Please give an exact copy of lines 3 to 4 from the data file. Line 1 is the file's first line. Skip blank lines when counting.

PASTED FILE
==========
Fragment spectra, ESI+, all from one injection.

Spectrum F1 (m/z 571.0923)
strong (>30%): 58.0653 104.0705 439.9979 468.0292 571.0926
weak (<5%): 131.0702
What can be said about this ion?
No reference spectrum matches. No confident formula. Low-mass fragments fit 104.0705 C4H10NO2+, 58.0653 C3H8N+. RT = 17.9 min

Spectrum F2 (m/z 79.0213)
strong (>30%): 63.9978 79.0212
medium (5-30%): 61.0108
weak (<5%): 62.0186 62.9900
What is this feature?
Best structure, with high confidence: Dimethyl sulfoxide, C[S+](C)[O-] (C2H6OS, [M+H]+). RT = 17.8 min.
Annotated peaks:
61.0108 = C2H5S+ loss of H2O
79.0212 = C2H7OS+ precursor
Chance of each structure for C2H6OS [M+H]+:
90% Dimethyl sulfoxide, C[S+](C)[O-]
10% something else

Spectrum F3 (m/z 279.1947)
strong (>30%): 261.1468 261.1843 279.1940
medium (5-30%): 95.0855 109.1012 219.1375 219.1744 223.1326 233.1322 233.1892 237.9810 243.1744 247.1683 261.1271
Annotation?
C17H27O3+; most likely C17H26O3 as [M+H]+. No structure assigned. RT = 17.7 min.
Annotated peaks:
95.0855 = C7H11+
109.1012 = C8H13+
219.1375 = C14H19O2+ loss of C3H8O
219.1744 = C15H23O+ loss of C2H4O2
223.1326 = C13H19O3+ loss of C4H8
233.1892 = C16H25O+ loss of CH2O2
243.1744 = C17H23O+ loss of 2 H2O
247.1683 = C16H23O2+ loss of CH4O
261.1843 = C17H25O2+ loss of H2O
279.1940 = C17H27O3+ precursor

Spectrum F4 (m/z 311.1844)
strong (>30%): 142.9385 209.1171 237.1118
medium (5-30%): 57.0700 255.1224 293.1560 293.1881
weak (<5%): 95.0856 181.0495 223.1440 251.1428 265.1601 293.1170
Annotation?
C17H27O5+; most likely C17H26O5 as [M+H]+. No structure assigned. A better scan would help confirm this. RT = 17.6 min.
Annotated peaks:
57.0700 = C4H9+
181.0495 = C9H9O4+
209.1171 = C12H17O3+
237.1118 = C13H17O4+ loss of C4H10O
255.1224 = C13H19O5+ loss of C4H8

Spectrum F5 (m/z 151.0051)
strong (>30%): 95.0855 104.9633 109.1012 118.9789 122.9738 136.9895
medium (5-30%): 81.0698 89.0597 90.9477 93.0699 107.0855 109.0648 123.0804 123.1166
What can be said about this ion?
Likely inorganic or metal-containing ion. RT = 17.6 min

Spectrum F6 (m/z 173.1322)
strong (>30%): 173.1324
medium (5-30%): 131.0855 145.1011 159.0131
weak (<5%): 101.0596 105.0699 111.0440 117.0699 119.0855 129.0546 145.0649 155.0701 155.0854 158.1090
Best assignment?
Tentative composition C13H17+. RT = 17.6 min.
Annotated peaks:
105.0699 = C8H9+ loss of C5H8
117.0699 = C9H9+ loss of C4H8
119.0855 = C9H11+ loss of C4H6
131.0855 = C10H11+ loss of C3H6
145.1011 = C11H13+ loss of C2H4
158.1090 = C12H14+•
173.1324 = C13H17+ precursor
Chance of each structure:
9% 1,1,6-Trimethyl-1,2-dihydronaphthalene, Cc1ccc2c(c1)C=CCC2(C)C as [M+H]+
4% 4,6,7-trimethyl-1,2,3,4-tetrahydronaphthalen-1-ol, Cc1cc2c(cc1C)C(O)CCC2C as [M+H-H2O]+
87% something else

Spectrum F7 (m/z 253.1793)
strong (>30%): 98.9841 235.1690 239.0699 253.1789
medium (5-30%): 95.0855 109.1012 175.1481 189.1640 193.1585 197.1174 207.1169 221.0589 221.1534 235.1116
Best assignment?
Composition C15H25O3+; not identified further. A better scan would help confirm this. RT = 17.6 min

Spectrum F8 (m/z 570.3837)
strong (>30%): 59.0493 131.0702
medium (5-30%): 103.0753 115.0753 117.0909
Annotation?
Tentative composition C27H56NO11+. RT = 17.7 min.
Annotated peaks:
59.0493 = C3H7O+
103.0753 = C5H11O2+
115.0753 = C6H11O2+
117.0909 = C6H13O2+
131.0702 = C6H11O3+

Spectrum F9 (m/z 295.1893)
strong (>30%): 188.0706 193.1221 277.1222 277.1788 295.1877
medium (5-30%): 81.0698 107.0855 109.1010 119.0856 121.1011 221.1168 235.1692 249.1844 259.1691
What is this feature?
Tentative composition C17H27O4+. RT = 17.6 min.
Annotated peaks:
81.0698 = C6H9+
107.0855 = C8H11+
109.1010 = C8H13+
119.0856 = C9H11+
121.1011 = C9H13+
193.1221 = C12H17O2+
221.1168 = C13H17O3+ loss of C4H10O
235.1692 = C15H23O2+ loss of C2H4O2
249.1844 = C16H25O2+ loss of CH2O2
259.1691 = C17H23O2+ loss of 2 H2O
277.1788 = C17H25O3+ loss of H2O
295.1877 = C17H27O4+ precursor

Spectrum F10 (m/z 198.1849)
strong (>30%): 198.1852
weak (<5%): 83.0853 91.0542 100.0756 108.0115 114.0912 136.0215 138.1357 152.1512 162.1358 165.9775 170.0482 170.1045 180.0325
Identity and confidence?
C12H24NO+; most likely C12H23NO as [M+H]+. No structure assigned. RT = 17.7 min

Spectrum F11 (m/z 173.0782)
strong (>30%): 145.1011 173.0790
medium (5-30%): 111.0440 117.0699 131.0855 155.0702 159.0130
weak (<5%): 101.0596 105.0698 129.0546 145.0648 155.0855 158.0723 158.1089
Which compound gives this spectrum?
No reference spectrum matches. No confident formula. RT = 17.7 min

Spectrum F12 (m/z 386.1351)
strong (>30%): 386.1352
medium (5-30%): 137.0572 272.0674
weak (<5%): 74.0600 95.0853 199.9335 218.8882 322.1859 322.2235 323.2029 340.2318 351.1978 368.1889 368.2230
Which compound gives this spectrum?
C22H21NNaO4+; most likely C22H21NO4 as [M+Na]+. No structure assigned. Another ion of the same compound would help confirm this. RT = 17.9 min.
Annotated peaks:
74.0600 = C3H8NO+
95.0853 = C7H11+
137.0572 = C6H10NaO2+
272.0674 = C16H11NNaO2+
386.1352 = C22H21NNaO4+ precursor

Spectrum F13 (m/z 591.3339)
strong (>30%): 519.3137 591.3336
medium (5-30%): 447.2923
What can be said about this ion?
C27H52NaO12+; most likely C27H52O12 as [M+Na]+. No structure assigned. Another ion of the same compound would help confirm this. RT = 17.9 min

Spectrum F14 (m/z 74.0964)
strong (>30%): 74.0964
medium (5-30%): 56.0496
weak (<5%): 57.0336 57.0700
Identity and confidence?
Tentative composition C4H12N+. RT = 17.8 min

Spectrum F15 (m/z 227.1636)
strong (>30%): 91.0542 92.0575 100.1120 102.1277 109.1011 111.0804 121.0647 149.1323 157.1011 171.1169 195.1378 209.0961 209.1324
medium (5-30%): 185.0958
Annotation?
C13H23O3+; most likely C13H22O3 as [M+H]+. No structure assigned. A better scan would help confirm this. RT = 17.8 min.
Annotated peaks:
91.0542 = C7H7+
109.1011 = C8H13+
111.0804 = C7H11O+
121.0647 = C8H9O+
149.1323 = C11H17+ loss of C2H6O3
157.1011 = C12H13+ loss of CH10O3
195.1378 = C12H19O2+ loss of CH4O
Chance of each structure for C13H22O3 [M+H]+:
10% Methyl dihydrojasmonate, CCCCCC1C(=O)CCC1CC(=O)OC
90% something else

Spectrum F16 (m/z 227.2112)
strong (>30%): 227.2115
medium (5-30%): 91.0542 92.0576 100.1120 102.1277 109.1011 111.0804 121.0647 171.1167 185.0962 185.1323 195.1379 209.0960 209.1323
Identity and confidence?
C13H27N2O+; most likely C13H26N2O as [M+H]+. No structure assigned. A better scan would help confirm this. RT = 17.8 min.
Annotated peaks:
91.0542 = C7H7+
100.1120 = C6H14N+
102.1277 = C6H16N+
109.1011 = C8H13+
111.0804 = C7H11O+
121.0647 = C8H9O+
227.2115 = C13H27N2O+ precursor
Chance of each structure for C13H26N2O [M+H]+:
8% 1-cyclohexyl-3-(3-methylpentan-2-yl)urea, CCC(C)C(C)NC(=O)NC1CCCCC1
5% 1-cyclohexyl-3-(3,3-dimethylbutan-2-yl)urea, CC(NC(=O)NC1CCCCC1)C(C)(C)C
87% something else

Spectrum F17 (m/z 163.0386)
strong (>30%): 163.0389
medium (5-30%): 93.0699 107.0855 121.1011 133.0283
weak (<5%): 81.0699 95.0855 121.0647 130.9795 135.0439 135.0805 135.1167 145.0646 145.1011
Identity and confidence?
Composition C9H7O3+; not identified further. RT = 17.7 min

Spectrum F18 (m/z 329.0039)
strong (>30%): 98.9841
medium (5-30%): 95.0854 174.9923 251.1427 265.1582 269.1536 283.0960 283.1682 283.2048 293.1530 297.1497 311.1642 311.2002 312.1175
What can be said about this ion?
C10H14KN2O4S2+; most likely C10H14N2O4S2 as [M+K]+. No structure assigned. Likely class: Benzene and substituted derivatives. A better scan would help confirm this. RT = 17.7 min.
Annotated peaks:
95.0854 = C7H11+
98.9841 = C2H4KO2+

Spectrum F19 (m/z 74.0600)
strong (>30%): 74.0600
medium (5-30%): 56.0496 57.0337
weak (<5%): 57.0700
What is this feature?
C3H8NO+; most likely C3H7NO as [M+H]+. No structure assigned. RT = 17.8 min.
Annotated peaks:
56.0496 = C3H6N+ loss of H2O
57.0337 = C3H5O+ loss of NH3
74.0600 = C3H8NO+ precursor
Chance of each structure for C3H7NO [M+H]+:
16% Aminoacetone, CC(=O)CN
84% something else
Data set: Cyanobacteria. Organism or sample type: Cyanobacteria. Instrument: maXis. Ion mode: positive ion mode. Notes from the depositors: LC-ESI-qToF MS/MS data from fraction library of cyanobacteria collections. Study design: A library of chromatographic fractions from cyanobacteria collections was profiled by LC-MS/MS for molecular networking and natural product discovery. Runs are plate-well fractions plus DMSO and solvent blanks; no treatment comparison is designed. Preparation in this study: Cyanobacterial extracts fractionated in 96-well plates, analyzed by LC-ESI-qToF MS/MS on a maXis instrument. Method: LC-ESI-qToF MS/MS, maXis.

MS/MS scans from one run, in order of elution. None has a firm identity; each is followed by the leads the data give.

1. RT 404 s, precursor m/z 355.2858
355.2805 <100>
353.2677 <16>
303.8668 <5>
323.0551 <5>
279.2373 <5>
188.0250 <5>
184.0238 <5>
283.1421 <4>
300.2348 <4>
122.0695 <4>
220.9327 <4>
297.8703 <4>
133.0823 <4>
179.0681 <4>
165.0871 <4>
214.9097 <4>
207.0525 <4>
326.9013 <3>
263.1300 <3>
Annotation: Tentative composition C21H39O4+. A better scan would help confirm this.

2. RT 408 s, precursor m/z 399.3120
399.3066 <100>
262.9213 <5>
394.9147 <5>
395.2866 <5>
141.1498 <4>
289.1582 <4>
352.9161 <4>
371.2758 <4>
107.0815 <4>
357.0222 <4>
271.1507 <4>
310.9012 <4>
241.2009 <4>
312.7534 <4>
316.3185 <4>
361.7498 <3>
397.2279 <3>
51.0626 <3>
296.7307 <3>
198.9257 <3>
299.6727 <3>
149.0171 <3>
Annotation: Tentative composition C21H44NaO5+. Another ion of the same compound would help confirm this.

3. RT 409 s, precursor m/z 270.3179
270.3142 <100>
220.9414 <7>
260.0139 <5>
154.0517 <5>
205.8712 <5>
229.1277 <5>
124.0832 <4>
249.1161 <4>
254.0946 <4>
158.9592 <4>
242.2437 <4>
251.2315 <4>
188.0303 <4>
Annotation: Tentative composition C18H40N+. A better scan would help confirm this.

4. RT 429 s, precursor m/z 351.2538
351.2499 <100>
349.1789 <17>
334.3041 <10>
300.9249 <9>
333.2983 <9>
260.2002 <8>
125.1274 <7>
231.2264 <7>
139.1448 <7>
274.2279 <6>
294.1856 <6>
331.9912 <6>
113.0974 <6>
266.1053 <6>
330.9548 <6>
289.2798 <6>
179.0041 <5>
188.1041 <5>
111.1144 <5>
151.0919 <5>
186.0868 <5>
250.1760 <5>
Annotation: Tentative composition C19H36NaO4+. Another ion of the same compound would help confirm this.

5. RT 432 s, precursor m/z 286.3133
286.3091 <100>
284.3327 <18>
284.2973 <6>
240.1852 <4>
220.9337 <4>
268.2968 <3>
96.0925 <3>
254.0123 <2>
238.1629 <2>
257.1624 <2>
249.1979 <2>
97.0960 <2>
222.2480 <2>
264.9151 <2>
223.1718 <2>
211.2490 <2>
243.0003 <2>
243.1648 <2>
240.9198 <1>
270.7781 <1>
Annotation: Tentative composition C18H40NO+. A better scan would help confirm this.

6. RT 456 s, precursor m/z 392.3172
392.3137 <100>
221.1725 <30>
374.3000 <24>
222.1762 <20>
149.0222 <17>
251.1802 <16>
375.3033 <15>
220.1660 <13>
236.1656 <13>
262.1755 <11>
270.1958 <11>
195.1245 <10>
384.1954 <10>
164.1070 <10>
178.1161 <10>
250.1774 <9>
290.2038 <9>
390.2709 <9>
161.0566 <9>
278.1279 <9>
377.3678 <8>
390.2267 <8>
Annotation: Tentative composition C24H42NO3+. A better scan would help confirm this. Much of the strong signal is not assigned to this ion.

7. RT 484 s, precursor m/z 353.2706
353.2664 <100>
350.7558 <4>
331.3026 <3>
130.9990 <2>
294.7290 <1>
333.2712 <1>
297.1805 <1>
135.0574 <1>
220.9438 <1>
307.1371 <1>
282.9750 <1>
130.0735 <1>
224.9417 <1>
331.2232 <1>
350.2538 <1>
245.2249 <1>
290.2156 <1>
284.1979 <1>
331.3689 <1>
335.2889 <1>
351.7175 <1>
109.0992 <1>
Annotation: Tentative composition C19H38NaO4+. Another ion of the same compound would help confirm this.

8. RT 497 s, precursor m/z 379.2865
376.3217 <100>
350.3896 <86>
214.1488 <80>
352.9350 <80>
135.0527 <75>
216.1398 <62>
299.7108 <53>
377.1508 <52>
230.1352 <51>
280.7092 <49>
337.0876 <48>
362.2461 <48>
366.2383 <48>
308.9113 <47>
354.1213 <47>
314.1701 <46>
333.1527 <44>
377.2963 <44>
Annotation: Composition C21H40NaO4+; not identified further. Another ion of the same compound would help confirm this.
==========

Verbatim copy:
strong (>30%): 58.0653 104.0705 439.9979 468.0292 571.0926
weak (<5%): 131.0702